Good Content from: Team Saucony
The truth is, our sport can be hard on our joints. In fact, it’s so common to have knee pain due to running that injuries related to the joint are broadly labeled as “runner’s knee.” These injuries can present pain on the outer (lateral) side of the knee, kneecap, or inner (medial) side of the knee.
While all of these issues are frustrating to deal with, they don’t have to last forever. Knee pain is often caused by something that can be corrected, such as footwear, muscle imbalances, running form, or training intensity. With the right shoes and targeted strength exercises, you can take the load off your knees for a happy, pain-free ride.
At Saucony, we know that every good run starts with a supportive pair of shoes. Here, we’re sharing advice for choosing the right footwear to ward off knee pain as well as tips for preventing future issues.
If you start to feel knee pain while you run, your shoes might be to blame. With each stride you take, your legs withstand a force of up to three times your body weight, which seriously strains your bones, muscles and joints. Luckily, running shoes absorb a lot of this shock, thanks to cushioning and structural details that help support your foot and arch.
Runners with bad knees should avoid low-profile, minimally-cushioned shoes and, instead, seek out shoes with a higher heel-to-toe drop and thicker cushioning, which provide maximum shock absorption, plus more arch and ankle support. If you suffer from inner knee pain, you might be overpronating (when your foot excessively rolls inward), and you should also consider a stability shoe that will help keep your foot tracking forward.
Best running shoes for knee pain and knee arthritis
Before shopping for shoes to relieve knee pain and knee arthritis, you should first consult with a physical trainer or podiatrist to find out what works best for your body. Some runners might benefit from custom orthotic insoles, which help stabilize the arch and ankle and may relieve knee pain caused by excessive foot movement.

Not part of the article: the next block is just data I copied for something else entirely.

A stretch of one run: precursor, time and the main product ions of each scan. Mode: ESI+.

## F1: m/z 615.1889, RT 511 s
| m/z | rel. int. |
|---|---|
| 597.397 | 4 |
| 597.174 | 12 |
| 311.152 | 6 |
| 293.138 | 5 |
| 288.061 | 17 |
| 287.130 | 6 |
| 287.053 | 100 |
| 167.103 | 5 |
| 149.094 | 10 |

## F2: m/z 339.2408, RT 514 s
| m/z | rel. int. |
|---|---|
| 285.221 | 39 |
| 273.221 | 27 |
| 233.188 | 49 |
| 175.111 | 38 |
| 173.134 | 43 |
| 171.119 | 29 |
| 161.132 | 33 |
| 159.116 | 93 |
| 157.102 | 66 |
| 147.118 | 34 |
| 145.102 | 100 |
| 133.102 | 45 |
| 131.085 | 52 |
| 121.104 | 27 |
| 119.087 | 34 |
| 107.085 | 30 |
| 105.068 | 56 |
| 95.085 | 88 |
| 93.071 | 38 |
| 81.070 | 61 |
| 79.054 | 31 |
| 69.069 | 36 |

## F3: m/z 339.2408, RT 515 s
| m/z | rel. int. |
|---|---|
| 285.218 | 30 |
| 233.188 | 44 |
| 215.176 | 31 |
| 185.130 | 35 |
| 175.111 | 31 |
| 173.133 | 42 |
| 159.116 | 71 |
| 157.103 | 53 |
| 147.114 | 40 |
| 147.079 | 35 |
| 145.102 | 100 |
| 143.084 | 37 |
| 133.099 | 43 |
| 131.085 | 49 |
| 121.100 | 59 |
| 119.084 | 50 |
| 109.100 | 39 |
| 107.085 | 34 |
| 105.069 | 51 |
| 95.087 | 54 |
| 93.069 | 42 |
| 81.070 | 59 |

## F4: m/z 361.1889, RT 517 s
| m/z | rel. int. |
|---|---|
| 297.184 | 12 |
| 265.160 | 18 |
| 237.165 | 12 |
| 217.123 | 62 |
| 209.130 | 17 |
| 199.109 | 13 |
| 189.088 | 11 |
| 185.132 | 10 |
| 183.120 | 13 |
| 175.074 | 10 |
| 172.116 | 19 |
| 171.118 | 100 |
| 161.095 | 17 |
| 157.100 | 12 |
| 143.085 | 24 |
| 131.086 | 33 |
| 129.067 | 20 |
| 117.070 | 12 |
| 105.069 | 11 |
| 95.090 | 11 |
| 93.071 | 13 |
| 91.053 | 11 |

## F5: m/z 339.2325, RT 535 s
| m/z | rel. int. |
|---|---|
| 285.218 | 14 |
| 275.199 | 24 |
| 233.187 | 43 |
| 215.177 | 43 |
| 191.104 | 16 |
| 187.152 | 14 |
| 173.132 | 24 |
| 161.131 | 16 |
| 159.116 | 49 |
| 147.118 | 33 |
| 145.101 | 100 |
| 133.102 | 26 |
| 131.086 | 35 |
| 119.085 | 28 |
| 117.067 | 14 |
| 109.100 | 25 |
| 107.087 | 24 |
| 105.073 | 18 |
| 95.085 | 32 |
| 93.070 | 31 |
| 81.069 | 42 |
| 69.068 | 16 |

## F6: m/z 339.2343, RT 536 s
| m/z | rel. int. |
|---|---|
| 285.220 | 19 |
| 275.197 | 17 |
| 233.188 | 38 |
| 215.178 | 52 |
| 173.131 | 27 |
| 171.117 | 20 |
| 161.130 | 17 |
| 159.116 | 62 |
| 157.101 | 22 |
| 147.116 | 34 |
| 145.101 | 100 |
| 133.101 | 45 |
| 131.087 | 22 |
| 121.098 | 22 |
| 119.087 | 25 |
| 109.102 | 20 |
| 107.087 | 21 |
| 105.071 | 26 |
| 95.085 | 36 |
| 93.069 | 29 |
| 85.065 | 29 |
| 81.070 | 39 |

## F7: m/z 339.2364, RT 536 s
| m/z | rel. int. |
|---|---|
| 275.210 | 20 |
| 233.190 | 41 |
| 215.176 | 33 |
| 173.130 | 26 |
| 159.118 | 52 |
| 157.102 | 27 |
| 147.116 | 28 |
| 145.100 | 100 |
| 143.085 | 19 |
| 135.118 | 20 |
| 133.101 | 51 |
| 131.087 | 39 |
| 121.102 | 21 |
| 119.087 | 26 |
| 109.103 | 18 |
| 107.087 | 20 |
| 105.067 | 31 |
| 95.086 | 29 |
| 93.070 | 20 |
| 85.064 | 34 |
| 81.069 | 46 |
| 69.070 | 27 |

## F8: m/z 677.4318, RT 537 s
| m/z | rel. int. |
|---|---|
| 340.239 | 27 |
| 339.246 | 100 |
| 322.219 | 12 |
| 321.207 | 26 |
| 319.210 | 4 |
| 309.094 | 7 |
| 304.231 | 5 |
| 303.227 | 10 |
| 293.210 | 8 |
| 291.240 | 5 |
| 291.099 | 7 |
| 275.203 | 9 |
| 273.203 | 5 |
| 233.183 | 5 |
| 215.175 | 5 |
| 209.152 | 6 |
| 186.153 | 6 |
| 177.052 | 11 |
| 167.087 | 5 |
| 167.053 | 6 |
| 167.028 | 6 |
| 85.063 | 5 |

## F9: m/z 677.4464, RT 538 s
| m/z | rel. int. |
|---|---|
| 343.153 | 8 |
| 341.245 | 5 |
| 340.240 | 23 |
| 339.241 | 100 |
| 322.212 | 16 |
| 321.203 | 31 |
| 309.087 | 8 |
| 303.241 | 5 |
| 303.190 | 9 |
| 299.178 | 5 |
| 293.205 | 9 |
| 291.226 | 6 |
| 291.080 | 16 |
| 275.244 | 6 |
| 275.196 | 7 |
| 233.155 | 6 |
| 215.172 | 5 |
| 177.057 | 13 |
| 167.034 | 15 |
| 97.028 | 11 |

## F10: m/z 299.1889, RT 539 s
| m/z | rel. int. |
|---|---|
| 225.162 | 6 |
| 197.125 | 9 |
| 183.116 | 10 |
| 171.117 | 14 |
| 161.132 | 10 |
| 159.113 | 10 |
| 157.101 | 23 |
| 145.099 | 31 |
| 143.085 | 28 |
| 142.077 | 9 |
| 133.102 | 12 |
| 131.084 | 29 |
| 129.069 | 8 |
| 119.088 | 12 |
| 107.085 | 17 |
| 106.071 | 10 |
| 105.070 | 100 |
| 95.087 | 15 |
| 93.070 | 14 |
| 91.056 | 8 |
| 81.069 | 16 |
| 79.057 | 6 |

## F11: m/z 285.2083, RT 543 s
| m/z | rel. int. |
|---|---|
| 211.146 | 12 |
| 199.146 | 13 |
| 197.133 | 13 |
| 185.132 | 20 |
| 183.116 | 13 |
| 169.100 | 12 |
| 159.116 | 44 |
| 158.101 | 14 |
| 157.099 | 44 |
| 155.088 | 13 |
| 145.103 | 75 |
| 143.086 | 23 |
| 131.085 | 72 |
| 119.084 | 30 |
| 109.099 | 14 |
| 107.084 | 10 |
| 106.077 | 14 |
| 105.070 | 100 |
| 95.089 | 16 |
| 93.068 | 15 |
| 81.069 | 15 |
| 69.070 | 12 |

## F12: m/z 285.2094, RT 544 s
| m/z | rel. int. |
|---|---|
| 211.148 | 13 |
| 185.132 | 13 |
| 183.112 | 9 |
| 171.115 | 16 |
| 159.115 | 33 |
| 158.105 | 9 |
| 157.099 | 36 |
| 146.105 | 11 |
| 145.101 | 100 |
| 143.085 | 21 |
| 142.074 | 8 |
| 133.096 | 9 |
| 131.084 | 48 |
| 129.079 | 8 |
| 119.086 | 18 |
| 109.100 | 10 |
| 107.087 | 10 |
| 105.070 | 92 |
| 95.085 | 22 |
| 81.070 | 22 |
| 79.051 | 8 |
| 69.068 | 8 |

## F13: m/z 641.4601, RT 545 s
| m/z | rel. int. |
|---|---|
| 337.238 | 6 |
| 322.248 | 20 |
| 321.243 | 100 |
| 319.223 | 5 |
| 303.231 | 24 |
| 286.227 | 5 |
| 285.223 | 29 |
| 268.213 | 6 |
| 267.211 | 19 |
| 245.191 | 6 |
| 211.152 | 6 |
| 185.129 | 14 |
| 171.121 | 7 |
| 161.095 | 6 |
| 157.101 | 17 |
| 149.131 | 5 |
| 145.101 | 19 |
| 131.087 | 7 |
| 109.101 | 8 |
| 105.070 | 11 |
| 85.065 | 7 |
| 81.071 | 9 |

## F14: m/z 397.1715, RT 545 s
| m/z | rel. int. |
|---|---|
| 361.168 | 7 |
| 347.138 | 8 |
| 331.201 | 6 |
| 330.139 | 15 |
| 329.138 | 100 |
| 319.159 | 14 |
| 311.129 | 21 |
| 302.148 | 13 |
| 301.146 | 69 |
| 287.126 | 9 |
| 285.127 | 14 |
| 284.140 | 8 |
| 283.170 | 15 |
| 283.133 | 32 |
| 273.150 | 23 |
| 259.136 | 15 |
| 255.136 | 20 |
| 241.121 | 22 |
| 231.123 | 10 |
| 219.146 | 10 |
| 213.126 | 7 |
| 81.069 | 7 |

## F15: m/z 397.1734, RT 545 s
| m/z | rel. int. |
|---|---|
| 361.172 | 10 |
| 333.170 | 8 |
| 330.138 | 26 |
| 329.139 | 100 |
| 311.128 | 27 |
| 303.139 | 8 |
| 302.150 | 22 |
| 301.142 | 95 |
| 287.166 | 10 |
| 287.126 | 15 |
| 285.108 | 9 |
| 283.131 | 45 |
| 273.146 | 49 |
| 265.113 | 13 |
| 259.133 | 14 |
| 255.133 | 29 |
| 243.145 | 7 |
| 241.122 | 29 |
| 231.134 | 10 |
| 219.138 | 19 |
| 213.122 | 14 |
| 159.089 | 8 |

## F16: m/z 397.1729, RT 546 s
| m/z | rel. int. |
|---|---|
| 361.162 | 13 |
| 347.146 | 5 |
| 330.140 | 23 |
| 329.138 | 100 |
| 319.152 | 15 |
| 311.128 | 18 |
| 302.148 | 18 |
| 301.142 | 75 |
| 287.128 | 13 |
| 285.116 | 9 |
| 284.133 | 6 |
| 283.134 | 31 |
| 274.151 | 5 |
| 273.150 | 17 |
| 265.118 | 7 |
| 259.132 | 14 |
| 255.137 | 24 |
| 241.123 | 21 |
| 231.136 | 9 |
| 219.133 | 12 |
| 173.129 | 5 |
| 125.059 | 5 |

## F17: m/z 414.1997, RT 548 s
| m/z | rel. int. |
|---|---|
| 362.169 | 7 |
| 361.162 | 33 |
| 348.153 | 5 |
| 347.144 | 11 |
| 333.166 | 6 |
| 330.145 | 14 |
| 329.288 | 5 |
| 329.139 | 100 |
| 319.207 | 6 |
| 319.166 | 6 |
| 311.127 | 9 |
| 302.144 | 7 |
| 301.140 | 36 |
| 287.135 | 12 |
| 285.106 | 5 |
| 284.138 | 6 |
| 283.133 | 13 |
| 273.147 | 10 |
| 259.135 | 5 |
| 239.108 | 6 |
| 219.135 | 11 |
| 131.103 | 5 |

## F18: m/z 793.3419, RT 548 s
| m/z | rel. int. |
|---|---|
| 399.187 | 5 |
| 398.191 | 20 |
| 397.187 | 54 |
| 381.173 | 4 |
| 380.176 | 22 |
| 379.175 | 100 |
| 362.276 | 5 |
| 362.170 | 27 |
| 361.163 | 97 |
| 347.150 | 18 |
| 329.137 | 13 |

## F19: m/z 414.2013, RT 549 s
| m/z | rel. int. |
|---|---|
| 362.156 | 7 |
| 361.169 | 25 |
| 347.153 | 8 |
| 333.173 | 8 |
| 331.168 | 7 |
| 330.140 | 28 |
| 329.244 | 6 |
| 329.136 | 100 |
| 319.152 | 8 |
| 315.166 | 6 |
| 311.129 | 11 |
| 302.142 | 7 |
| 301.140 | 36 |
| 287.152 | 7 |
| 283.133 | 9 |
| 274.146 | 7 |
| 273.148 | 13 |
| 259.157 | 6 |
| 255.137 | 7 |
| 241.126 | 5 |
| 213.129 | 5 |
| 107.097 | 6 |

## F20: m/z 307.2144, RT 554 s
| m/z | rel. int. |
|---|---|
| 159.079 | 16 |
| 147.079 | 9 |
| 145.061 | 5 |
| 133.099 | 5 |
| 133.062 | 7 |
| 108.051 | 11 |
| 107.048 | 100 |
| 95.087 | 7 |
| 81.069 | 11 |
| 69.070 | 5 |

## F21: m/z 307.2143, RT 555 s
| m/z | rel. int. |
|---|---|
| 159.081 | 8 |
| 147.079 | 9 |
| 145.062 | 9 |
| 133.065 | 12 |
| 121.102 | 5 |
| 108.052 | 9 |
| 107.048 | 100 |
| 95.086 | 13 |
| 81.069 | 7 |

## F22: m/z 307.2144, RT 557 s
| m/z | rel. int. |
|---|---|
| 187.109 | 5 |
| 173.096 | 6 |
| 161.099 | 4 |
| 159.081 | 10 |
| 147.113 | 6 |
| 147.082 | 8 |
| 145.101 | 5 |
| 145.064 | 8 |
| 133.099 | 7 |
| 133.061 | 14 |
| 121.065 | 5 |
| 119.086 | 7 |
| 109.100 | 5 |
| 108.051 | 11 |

- Triumph 17: For runners craving maximum protection for their joints, our most-cushioned neutral shoe can’t be beat. An 8mm drop plus plush and springy PWRRUN+ foam allows you push off powerfully but land softly.
- Ride ISO 2: Like the Triumph 17, this neutral shoe also has an 8mm drop, but weighs slightly less and features firmer PWRFOAM for a protective and responsive ride.
- Hurricane 22: For runners who want more support and cushioning, this stability shoe offers the best of both worlds, with plenty of plush PWRRUN+ cushioning and a rocker-like heel that keeps you springing forward.
- Guide 13: Fans of the Ride ISO 2 who need a little more support should opt for this shoe, which features PWRRUN cushioning for just-right softness plus a subtle medial post to keep your foot tracking straight.
Once your shoes become flattened or worn-out, make sure to replace them immediately, as the compressed cushioning and broken-down support structures can leave you susceptible to injury.